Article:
CLARKSBURG, W.Va. (WBOY) — A Senator from West Virginia has joined the pushback against federal rules seeking to limit greenhouse gas emissions in states.

On Thursday, West Virginia Attorney General Patrick Morrisey joined a coalition of 20 attorneys general in filing comments against a rule seeking to implement a net-zero goal for the nation’s highway system by 2050.

Sen. Shelley Moore Capito (R-WV) and 26 other senators sent the letter to Federal Highway Administration (FHWA) Deputy Administrator Stephanie Pollack. The letter echos similar concerns to the comments submitted by the coalition of attorneys general:

Nowhere in the IIJA did Congress provide FHWA with any statutory authority to impose the performance measure or the requirement to set declining targets on state departments of transportation (DOTs) and metropolitan planning organizations (MPOs) contained in this proposal. FHWA cannot create of its own choosing the authority that Congress debated, considered, and rejected.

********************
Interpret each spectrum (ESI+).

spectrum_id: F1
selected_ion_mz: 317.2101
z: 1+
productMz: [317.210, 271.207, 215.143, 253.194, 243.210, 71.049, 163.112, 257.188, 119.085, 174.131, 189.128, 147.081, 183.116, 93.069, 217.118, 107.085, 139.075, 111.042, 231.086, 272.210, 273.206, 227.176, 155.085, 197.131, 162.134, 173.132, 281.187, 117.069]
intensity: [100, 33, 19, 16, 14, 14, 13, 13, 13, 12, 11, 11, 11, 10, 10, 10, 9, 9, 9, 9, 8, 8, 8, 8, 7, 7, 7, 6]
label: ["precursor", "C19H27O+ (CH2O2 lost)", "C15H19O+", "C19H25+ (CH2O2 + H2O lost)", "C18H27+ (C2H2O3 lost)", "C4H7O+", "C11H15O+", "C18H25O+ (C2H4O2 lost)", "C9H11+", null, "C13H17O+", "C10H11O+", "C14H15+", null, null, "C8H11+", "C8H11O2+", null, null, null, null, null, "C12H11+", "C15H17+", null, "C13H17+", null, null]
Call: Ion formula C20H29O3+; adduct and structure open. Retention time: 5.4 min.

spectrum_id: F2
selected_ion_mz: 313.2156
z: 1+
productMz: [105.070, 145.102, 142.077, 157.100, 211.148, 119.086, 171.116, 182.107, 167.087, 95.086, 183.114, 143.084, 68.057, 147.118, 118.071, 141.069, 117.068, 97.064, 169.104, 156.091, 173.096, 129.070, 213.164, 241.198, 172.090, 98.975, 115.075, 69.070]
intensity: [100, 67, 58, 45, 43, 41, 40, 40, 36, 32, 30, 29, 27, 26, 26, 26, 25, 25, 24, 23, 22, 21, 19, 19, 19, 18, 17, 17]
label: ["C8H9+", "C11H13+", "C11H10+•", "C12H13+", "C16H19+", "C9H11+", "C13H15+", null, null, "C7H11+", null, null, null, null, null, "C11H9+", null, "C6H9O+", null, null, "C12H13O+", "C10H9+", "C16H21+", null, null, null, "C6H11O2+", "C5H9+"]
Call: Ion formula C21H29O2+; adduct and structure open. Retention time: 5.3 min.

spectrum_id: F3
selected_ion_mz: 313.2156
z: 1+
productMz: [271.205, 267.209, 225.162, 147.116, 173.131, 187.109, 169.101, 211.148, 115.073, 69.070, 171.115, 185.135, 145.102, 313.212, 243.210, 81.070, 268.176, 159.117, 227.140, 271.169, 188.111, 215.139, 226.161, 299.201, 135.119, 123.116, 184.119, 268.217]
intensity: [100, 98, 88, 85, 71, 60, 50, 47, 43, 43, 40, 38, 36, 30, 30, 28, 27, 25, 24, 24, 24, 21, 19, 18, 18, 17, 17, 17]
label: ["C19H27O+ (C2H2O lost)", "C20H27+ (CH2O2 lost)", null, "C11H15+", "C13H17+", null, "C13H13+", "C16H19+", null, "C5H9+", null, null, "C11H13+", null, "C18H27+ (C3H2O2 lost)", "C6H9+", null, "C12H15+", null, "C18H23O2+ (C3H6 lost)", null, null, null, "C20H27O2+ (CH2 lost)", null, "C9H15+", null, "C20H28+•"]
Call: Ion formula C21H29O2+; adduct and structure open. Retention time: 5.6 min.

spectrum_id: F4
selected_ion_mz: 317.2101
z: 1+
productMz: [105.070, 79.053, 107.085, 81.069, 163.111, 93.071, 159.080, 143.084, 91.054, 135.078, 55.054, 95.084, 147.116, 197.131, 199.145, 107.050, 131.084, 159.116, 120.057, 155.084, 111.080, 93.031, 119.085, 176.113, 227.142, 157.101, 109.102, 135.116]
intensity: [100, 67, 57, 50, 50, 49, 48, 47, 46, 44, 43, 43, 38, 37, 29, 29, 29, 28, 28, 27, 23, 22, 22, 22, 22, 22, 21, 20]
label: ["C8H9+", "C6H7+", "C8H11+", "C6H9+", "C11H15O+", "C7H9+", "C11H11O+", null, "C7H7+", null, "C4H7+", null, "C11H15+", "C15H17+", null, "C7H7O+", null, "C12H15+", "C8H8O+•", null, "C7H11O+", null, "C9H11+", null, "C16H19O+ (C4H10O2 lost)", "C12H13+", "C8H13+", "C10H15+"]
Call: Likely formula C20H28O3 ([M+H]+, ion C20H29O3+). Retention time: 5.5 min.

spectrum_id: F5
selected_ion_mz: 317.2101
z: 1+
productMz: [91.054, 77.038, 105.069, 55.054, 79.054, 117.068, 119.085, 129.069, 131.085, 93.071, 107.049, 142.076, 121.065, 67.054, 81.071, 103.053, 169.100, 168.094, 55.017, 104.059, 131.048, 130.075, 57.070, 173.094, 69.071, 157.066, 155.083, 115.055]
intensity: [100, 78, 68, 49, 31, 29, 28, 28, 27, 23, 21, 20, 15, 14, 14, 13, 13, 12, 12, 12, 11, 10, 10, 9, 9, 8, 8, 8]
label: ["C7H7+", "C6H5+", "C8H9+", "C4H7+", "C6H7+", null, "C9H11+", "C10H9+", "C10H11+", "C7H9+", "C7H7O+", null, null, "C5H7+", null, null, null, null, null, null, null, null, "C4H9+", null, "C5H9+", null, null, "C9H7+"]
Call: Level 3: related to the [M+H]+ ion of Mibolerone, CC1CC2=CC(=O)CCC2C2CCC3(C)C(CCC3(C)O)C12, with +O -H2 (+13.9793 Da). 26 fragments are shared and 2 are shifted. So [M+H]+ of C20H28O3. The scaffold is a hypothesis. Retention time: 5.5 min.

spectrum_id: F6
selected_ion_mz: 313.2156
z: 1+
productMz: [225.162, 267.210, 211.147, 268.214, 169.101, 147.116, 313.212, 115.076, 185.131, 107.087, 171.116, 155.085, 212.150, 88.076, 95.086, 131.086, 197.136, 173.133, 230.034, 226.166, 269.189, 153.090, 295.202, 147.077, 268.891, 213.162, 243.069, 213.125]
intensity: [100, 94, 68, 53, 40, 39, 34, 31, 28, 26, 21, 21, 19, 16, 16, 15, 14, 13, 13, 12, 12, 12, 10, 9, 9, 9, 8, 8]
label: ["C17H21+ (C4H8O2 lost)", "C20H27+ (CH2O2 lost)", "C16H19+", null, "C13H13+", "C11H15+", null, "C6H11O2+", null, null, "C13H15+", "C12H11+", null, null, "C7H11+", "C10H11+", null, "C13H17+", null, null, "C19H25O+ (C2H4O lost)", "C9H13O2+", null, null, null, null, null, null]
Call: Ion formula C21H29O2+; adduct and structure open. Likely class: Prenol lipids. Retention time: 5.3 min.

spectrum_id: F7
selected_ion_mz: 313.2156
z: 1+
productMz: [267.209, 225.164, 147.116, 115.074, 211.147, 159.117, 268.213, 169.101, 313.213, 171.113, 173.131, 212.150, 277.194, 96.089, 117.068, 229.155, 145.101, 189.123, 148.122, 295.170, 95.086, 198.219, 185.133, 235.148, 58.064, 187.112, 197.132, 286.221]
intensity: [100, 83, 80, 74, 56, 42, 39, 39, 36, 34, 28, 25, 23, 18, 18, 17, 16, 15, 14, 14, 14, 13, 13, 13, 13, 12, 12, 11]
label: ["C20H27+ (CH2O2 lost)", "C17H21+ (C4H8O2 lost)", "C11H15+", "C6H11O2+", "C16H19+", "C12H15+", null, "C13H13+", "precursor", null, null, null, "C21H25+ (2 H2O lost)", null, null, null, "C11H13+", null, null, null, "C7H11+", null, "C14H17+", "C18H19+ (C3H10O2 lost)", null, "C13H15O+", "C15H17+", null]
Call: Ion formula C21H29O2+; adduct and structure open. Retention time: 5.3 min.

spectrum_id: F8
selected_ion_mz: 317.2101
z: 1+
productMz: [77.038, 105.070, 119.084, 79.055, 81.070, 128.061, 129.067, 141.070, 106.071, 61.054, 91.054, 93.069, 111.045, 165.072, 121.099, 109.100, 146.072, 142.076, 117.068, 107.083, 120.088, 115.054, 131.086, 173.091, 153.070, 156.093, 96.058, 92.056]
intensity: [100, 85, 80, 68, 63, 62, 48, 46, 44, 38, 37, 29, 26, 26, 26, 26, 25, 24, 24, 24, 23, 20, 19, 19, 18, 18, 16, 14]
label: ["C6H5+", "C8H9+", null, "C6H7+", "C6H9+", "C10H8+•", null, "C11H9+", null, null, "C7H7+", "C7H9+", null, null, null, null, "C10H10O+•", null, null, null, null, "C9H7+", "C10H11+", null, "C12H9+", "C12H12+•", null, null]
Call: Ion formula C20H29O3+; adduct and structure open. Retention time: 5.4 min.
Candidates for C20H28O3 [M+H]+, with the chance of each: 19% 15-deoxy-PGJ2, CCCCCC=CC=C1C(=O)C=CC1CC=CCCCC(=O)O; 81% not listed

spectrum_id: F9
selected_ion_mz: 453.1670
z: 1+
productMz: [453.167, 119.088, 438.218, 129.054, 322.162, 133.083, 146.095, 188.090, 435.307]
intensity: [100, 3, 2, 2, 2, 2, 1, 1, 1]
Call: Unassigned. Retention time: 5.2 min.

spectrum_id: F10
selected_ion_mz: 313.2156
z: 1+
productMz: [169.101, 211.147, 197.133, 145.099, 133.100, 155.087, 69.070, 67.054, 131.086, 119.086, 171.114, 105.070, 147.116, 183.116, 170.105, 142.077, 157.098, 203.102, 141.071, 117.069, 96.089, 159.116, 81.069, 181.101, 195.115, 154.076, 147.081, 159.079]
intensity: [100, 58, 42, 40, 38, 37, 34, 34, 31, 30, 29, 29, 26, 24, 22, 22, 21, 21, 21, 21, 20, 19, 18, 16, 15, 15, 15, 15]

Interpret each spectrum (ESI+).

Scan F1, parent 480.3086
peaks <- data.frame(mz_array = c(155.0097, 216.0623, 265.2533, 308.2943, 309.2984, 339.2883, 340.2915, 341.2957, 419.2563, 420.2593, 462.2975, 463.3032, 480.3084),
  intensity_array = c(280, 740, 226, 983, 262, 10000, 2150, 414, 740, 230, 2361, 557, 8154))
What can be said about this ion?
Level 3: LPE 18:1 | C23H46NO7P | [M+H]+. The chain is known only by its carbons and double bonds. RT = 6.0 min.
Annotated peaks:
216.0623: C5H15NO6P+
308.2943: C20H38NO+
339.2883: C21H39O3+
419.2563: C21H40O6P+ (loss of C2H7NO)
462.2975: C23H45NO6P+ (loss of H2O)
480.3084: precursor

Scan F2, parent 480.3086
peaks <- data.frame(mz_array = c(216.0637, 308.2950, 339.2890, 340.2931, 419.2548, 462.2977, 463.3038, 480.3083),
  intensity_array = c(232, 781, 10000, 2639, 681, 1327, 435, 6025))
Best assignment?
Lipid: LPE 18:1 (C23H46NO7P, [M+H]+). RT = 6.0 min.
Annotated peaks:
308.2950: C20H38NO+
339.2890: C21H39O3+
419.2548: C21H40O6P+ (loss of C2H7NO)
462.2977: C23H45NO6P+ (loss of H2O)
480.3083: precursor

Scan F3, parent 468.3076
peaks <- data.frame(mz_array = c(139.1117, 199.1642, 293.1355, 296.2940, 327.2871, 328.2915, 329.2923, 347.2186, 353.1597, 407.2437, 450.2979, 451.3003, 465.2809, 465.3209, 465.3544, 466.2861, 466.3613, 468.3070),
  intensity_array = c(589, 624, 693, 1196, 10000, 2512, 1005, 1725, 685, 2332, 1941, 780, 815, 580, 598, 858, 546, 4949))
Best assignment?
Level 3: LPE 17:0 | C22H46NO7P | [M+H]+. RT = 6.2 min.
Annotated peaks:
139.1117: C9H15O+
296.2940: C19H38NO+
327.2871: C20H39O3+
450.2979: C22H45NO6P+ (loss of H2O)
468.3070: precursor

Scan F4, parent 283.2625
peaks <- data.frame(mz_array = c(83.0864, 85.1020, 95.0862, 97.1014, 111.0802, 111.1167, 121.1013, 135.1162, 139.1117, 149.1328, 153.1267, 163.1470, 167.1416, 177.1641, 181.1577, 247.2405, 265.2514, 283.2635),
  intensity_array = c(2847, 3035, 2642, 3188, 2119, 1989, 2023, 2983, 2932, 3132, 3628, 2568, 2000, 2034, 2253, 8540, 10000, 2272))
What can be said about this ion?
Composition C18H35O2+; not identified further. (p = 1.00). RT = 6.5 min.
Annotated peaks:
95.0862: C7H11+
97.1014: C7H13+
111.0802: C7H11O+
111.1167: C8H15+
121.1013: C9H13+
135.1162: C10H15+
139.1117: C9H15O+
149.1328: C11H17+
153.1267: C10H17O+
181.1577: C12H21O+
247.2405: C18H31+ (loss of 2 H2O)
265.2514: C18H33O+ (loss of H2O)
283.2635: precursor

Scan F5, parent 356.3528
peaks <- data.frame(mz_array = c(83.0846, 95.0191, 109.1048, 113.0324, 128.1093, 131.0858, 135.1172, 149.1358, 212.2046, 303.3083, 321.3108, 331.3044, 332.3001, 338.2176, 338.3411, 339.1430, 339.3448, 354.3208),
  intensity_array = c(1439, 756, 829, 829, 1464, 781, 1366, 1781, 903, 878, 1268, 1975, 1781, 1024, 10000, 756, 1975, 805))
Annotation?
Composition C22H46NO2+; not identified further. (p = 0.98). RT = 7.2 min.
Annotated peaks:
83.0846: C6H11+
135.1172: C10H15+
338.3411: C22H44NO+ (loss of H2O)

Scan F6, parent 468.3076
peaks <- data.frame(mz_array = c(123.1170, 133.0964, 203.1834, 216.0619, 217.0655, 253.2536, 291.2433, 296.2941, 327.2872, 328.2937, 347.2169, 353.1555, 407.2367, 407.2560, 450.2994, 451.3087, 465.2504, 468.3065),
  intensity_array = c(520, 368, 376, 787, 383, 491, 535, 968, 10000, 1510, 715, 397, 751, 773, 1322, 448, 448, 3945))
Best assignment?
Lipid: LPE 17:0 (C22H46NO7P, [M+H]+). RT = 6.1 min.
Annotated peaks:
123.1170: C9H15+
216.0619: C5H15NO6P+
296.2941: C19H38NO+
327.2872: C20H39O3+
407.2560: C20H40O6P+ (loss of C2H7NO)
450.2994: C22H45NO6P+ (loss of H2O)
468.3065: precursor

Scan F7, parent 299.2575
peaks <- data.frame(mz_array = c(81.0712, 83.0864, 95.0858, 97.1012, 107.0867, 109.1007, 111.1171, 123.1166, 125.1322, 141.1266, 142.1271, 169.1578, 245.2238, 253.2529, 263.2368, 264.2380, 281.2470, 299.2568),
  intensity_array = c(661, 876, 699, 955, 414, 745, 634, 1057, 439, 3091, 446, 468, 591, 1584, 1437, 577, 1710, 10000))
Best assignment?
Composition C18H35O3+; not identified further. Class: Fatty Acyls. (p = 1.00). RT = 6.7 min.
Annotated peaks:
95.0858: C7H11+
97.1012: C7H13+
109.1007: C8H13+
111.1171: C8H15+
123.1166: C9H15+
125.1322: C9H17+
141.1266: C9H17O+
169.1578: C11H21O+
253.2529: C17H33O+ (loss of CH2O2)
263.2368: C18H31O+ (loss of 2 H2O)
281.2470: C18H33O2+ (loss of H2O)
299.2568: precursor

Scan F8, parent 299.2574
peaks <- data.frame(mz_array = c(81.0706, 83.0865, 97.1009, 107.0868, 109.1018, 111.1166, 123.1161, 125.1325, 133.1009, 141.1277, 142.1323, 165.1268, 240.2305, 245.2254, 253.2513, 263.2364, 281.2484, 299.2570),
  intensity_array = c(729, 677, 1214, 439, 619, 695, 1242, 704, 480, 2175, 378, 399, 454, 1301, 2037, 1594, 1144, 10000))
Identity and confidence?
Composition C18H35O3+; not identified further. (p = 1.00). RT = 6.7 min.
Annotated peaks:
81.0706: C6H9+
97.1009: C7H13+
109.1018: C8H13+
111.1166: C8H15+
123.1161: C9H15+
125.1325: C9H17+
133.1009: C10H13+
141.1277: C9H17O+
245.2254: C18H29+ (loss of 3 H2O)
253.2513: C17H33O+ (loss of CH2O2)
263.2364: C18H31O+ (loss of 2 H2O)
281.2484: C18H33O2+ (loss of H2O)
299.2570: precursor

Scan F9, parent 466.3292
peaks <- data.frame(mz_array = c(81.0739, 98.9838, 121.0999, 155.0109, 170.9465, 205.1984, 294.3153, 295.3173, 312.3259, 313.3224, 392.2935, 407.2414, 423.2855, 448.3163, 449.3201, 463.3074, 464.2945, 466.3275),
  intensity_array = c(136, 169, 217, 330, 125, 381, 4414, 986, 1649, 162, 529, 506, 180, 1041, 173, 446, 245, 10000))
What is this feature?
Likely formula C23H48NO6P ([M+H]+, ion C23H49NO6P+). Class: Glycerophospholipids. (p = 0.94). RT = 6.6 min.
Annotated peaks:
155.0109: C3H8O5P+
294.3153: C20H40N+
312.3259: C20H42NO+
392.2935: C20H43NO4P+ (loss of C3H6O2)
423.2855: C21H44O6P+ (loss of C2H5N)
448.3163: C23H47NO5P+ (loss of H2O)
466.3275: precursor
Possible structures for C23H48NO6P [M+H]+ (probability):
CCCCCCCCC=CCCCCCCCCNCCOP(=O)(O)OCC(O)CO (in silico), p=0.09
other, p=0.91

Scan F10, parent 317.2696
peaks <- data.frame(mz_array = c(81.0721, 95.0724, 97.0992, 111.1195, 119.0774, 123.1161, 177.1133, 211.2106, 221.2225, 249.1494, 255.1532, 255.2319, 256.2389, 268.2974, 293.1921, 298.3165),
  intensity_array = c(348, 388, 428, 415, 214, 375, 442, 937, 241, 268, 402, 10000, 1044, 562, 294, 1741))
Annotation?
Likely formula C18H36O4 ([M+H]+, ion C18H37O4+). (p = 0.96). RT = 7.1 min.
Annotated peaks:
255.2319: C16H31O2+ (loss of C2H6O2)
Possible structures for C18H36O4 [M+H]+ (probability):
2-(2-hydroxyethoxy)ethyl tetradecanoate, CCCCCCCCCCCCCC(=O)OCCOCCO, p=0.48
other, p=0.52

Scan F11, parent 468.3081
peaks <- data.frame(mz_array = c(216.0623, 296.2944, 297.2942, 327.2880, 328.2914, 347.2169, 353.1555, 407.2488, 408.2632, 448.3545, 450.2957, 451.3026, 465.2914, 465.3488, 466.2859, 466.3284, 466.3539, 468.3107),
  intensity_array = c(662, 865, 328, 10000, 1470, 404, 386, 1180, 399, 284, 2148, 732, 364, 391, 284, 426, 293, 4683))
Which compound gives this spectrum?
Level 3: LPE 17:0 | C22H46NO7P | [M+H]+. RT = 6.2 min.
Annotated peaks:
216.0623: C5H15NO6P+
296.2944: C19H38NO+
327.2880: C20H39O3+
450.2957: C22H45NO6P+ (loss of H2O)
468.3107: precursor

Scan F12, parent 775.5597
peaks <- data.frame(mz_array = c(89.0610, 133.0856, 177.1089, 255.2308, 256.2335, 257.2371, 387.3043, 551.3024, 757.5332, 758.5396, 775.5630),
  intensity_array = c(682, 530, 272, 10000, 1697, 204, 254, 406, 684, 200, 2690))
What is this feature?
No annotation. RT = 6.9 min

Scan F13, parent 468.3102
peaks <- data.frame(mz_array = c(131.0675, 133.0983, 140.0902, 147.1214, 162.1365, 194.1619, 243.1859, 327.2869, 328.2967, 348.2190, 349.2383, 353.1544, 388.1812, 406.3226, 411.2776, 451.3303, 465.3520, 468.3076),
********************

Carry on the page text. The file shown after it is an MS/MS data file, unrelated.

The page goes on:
Letter sent to FHWA from 26 senators

It cited the United States Supreme Court’s recent West Virginia v. EPA ruling, saying “[the] FHWA’s proposal is especially egregious because the agency seeks to ‘regulate a significant portion of the American economy’ and potentially ‘require billions of dollars in spending’ by private persons or entities.”

Therefore, the senators say, the proposal would overstep federal authority by requiring state departments of transportation to shift fuel types, modes of transportation, and other expensive changes.

The letter also pointed out that the proposal does not include an exemption for rural states, but rather “taking a one-size-fits-all approach to addressing greenhouse emissions,” pointing out that in rural states, low-emission transportation options like public transit and biking aren’t feasible.

Click here to read the full letter.